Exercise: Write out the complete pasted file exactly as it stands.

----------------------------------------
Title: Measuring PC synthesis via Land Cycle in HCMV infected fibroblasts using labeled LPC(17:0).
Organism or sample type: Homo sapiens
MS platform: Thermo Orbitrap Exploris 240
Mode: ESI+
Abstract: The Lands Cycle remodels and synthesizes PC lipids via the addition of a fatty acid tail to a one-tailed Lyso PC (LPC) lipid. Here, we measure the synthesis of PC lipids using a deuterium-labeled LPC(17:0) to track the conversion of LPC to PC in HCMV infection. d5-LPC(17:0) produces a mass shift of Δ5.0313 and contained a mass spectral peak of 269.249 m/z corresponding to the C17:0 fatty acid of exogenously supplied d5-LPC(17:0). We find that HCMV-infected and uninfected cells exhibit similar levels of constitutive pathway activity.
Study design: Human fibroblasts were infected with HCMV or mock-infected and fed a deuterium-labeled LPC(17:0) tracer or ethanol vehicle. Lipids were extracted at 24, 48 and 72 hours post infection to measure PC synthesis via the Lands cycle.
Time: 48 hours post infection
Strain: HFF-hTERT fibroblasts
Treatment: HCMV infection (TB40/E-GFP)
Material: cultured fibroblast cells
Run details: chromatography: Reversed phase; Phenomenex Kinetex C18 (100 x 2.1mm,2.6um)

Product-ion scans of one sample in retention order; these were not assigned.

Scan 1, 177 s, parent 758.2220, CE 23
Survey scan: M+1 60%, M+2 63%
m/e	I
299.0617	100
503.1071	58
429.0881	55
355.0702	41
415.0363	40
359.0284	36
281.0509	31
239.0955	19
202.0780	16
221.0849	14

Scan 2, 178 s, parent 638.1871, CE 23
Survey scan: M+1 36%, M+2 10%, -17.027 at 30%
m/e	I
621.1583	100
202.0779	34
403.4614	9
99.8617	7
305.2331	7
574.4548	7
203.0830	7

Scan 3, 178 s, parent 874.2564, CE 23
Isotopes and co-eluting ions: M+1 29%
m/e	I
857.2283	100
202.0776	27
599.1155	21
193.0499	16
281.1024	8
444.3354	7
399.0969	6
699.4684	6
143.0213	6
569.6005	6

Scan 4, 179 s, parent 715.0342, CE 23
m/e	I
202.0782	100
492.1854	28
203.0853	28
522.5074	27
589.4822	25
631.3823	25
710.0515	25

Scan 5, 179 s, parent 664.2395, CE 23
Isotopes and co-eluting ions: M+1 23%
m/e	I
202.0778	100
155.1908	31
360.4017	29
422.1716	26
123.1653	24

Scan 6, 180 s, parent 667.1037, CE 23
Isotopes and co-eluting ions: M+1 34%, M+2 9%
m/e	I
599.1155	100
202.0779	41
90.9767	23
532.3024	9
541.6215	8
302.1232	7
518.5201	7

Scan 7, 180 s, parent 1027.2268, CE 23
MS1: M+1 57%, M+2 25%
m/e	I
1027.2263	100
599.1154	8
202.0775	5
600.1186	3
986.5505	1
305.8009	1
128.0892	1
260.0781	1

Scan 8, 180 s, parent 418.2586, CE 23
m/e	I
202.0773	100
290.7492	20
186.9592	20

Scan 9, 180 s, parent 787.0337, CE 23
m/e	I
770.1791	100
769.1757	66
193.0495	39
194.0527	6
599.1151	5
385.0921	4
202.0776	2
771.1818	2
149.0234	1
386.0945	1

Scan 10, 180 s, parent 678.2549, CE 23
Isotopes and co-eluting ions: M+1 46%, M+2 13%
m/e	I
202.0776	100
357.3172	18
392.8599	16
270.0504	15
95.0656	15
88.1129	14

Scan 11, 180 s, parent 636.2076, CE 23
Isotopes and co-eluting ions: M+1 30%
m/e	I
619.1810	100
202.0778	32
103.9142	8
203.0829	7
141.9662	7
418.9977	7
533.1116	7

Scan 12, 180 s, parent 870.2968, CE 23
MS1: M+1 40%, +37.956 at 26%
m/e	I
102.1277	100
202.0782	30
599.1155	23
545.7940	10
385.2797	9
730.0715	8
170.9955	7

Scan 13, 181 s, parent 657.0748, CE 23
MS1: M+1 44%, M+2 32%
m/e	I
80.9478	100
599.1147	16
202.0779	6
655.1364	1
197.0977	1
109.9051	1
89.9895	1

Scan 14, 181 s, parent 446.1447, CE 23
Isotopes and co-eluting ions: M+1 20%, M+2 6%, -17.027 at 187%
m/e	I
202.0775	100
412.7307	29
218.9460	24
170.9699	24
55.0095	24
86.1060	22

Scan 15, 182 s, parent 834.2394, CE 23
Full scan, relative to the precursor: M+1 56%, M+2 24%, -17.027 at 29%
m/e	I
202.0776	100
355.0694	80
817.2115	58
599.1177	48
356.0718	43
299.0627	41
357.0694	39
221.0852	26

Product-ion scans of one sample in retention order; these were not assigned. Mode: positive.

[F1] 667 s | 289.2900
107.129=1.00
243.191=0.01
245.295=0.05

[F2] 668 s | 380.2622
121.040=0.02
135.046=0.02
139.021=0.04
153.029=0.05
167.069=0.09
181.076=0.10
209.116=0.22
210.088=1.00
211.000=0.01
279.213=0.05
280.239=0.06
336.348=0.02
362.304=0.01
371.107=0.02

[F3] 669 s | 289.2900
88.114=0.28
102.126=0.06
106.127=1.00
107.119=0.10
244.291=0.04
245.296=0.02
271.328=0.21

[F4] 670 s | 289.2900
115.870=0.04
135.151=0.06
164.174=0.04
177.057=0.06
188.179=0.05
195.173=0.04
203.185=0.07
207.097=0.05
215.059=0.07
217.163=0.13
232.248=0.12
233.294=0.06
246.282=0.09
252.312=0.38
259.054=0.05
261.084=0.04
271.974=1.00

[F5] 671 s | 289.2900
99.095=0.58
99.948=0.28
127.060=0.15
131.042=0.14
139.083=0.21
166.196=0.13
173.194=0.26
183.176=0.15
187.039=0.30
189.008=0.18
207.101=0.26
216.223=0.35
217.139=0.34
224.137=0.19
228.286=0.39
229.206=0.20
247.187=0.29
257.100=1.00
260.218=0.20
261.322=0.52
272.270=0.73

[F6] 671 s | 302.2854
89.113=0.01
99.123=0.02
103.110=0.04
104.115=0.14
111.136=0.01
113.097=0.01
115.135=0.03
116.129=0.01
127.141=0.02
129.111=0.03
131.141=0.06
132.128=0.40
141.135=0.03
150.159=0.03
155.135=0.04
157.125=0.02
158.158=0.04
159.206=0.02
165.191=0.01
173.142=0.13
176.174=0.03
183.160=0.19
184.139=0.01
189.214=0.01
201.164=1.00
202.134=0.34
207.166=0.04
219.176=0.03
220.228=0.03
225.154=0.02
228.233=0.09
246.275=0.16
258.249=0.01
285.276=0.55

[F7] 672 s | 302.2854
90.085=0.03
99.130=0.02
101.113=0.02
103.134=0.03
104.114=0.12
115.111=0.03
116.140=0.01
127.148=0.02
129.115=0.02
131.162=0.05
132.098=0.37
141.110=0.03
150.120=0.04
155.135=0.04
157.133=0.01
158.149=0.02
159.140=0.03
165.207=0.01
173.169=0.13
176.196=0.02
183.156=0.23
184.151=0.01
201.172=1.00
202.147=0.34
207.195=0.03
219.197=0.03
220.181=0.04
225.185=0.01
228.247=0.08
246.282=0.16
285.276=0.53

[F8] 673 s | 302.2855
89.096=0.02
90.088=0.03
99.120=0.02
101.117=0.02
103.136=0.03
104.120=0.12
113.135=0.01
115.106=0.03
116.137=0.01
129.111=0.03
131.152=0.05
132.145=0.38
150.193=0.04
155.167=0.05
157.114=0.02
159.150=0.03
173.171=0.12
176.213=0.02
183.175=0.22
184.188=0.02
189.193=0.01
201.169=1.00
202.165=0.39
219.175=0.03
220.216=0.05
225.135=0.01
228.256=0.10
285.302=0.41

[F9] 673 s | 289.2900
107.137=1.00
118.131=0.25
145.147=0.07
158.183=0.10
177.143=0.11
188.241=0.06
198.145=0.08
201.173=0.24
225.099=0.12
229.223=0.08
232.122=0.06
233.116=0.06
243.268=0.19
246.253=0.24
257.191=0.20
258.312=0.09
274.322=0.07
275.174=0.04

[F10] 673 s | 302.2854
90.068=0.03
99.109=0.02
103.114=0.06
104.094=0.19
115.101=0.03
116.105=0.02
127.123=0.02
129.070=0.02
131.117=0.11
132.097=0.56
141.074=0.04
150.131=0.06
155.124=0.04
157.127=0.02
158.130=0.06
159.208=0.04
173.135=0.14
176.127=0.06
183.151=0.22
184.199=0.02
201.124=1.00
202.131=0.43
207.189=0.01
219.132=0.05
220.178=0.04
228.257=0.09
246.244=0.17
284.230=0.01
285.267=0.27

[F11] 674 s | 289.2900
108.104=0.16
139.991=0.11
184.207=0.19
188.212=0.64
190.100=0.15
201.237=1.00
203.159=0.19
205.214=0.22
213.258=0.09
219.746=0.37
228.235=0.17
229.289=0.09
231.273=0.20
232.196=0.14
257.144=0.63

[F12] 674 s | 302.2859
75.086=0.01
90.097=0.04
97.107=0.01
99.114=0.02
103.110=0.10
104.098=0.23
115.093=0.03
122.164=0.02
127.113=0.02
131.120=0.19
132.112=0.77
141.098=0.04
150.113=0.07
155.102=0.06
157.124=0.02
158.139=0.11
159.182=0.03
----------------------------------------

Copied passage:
Title: Measuring PC synthesis via Land Cycle in HCMV infected fibroblasts using labeled LPC(17:0).
Organism or sample type: Homo sapiens
MS platform: Thermo Orbitrap Exploris 240
Mode: ESI+
Abstract: The Lands Cycle remodels and synthesizes PC lipids via the addition of a fatty acid tail to a one-tailed Lyso PC (LPC) lipid. Here, we measure the synthesis of PC lipids using a deuterium-labeled LPC(17:0) to track the conversion of LPC to PC in HCMV infection. d5-LPC(17:0) produces a mass shift of Δ5.0313 and contained a mass spectral peak of 269.249 m/z corresponding to the C17:0 fatty acid of exogenously supplied d5-LPC(17:0). We find that HCMV-infected and uninfected cells exhibit similar levels of constitutive pathway activity.
Study design: Human fibroblasts were infected with HCMV or mock-infected and fed a deuterium-labeled LPC(17:0) tracer or ethanol vehicle. Lipids were extracted at 24, 48 and 72 hours post infection to measure PC synthesis via the Lands cycle.
Time: 48 hours post infection
Strain: HFF-hTERT fibroblasts
Treatment: HCMV infection (TB40/E-GFP)
Material: cultured fibroblast cells
Run details: chromatography: Reversed phase; Phenomenex Kinetex C18 (100 x 2.1mm,2.6um)

Product-ion scans of one sample in retention order; these were not assigned.

Scan 1, 177 s, parent 758.2220, CE 23
Survey scan: M+1 60%, M+2 63%
m/e	I
299.0617	100
503.1071	58
429.0881	55
355.0702	41
415.0363	40
359.0284	36
281.0509	31
239.0955	19
202.0780	16
221.0849	14

Scan 2, 178 s, parent 638.1871, CE 23
Survey scan: M+1 36%, M+2 10%, -17.027 at 30%
m/e	I
621.1583	100
202.0779	34
403.4614	9
99.8617	7
305.2331	7
574.4548	7
203.0830	7

Scan 3, 178 s, parent 874.2564, CE 23
Isotopes and co-eluting ions: M+1 29%
m/e	I
857.2283	100
202.0776	27
599.1155	21
193.0499	16
281.1024	8
444.3354	7
399.0969	6
699.4684	6
143.0213	6
569.6005	6

Scan 4, 179 s, parent 715.0342, CE 23
m/e	I
202.0782	100
492.1854	28
203.0853	28
522.5074	27
589.4822	25
631.3823	25
710.0515	25

Scan 5, 179 s, parent 664.2395, CE 23
Isotopes and co-eluting ions: M+1 23%
m/e	I
202.0778	100
155.1908	31
360.4017	29
422.1716	26
123.1653	24

Scan 6, 180 s, parent 667.1037, CE 23
Isotopes and co-eluting ions: M+1 34%, M+2 9%
m/e	I
599.1155	100
202.0779	41
90.9767	23
532.3024	9
541.6215	8
302.1232	7
518.5201	7

Scan 7, 180 s, parent 1027.2268, CE 23
MS1: M+1 57%, M+2 25%
m/e	I
1027.2263	100
599.1154	8
202.0775	5
600.1186	3
986.5505	1
305.8009	1
128.0892	1
260.0781	1

Scan 8, 180 s, parent 418.2586, CE 23
m/e	I
202.0773	100
290.7492	20
186.9592	20

Scan 9, 180 s, parent 787.0337, CE 23
m/e	I
770.1791	100
769.1757	66
193.0495	39
194.0527	6
599.1151	5
385.0921	4
202.0776	2
771.1818	2
149.0234	1
386.0945	1

Scan 10, 180 s, parent 678.2549, CE 23
Isotopes and co-eluting ions: M+1 46%, M+2 13%
m/e	I
202.0776	100
357.3172	18
392.8599	16
270.0504	15
95.0656	15
88.1129	14

Scan 11, 180 s, parent 636.2076, CE 23
Isotopes and co-eluting ions: M+1 30%
m/e	I
619.1810	100
202.0778	32
103.9142	8
203.0829	7
141.9662	7
418.9977	7
533.1116	7

Scan 12, 180 s, parent 870.2968, CE 23
MS1: M+1 40%, +37.956 at 26%
m/e	I
102.1277	100
202.0782	30
599.1155	23
545.7940	10
385.2797	9
730.0715	8
170.9955	7

Scan 13, 181 s, parent 657.0748, CE 23
MS1: M+1 44%, M+2 32%
m/e	I
80.9478	100
599.1147	16
202.0779	6
655.1364	1
197.0977	1
109.9051	1
89.9895	1

Scan 14, 181 s, parent 446.1447, CE 23
Isotopes and co-eluting ions: M+1 20%, M+2 6%, -17.027 at 187%
m/e	I
202.0775	100
412.7307	29
218.9460	24
170.9699	24
55.0095	24
86.1060	22

Scan 15, 182 s, parent 834.2394, CE 23
Full scan, relative to the precursor: M+1 56%, M+2 24%, -17.027 at 29%
m/e	I
202.0776	100
355.0694	80
817.2115	58
599.1177	48
356.0718	43
299.0627	41
357.0694	39
221.0852	26

Product-ion scans of one sample in retention order; these were not assigned. Mode: positive.

[F1] 667 s | 289.2900
107.129=1.00
243.191=0.01
245.295=0.05

[F2] 668 s | 380.2622
121.040=0.02
135.046=0.02
139.021=0.04
153.029=0.05
167.069=0.09
181.076=0.10
209.116=0.22
210.088=1.00
211.000=0.01
279.213=0.05
280.239=0.06
336.348=0.02
362.304=0.01
371.107=0.02

[F3] 669 s | 289.2900
88.114=0.28
102.126=0.06
106.127=1.00
107.119=0.10
244.291=0.04
245.296=0.02
271.328=0.21

[F4] 670 s | 289.2900
115.870=0.04
135.151=0.06
164.174=0.04
177.057=0.06
188.179=0.05
195.173=0.04
203.185=0.07
207.097=0.05
215.059=0.07
217.163=0.13
232.248=0.12
233.294=0.06
246.282=0.09
252.312=0.38
259.054=0.05
261.084=0.04
271.974=1.00

[F5] 671 s | 289.2900
99.095=0.58
99.948=0.28
127.060=0.15
131.042=0.14
139.083=0.21
166.196=0.13
173.194=0.26
183.176=0.15
187.039=0.30
189.008=0.18
207.101=0.26
216.223=0.35
217.139=0.34
224.137=0.19
228.286=0.39
229.206=0.20
247.187=0.29
257.100=1.00
260.218=0.20
261.322=0.52
272.270=0.73

[F6] 671 s | 302.2854
89.113=0.01
99.123=0.02
103.110=0.04
104.115=0.14
111.136=0.01
113.097=0.01
115.135=0.03
116.129=0.01
127.141=0.02
129.111=0.03
131.141=0.06
132.128=0.40
141.135=0.03
150.159=0.03
155.135=0.04
157.125=0.02
158.158=0.04
159.206=0.02
165.191=0.01
173.142=0.13
176.174=0.03
183.160=0.19
184.139=0.01
189.214=0.01
201.164=1.00
202.134=0.34
207.166=0.04
219.176=0.03
220.228=0.03
225.154=0.02
228.233=0.09
246.275=0.16
258.249=0.01
285.276=0.55

[F7] 672 s | 302.2854
90.085=0.03
99.130=0.02
101.113=0.02
103.134=0.03
104.114=0.12
115.111=0.03
116.140=0.01
127.148=0.02
129.115=0.02
131.162=0.05
132.098=0.37
141.110=0.03
150.120=0.04
155.135=0.04
157.133=0.01
158.149=0.02
159.140=0.03
165.207=0.01
173.169=0.13
176.196=0.02
183.156=0.23
184.151=0.01
201.172=1.00
202.147=0.34
207.195=0.03
219.197=0.03
220.181=0.04
225.185=0.01
228.247=0.08
246.282=0.16
285.276=0.53

[F8] 673 s | 302.2855
89.096=0.02
90.088=0.03
99.120=0.02
101.117=0.02
103.136=0.03
104.120=0.12
113.135=0.01
115.106=0.03
116.137=0.01
129.111=0.03
131.152=0.05
132.145=0.38
150.193=0.04
155.167=0.05
157.114=0.02
159.150=0.03
173.171=0.12
176.213=0.02
183.175=0.22
184.188=0.02
189.193=0.01
201.169=1.00
202.165=0.39
219.175=0.03
220.216=0.05
225.135=0.01
228.256=0.10
285.302=0.41

[F9] 673 s | 289.2900
107.137=1.00
118.131=0.25
145.147=0.07
158.183=0.10
177.143=0.11
188.241=0.06
198.145=0.08
201.173=0.24
225.099=0.12
229.223=0.08
232.122=0.06
233.116=0.06
243.268=0.19
246.253=0.24
257.191=0.20
258.312=0.09
274.322=0.07
275.174=0.04

[F10] 673 s | 302.2854
90.068=0.03
99.109=0.02
103.114=0.06
104.094=0.19
115.101=0.03
116.105=0.02
127.123=0.02
129.070=0.02
131.117=0.11
132.097=0.56
141.074=0.04
150.131=0.06
155.124=0.04
157.127=0.02
158.130=0.06
159.208=0.04
173.135=0.14
176.127=0.06
183.151=0.22
184.199=0.02
201.124=1.00
202.131=0.43
207.189=0.01
219.132=0.05
220.178=0.04
228.257=0.09
246.244=0.17
284.230=0.01
285.267=0.27

[F11] 674 s | 289.2900
108.104=0.16
139.991=0.11
184.207=0.19
188.212=0.64
190.100=0.15
201.237=1.00
203.159=0.19
205.214=0.22
213.258=0.09
219.746=0.37
228.235=0.17
229.289=0.09
231.273=0.20
232.196=0.14
257.144=0.63

[F12] 674 s | 302.2859
75.086=0.01
90.097=0.04
97.107=0.01
99.114=0.02
103.110=0.10
104.098=0.23
115.093=0.03
122.164=0.02
127.113=0.02
131.120=0.19
132.112=0.77
141.098=0.04
150.113=0.07
155.102=0.06
157.124=0.02
158.139=0.11
159.182=0.03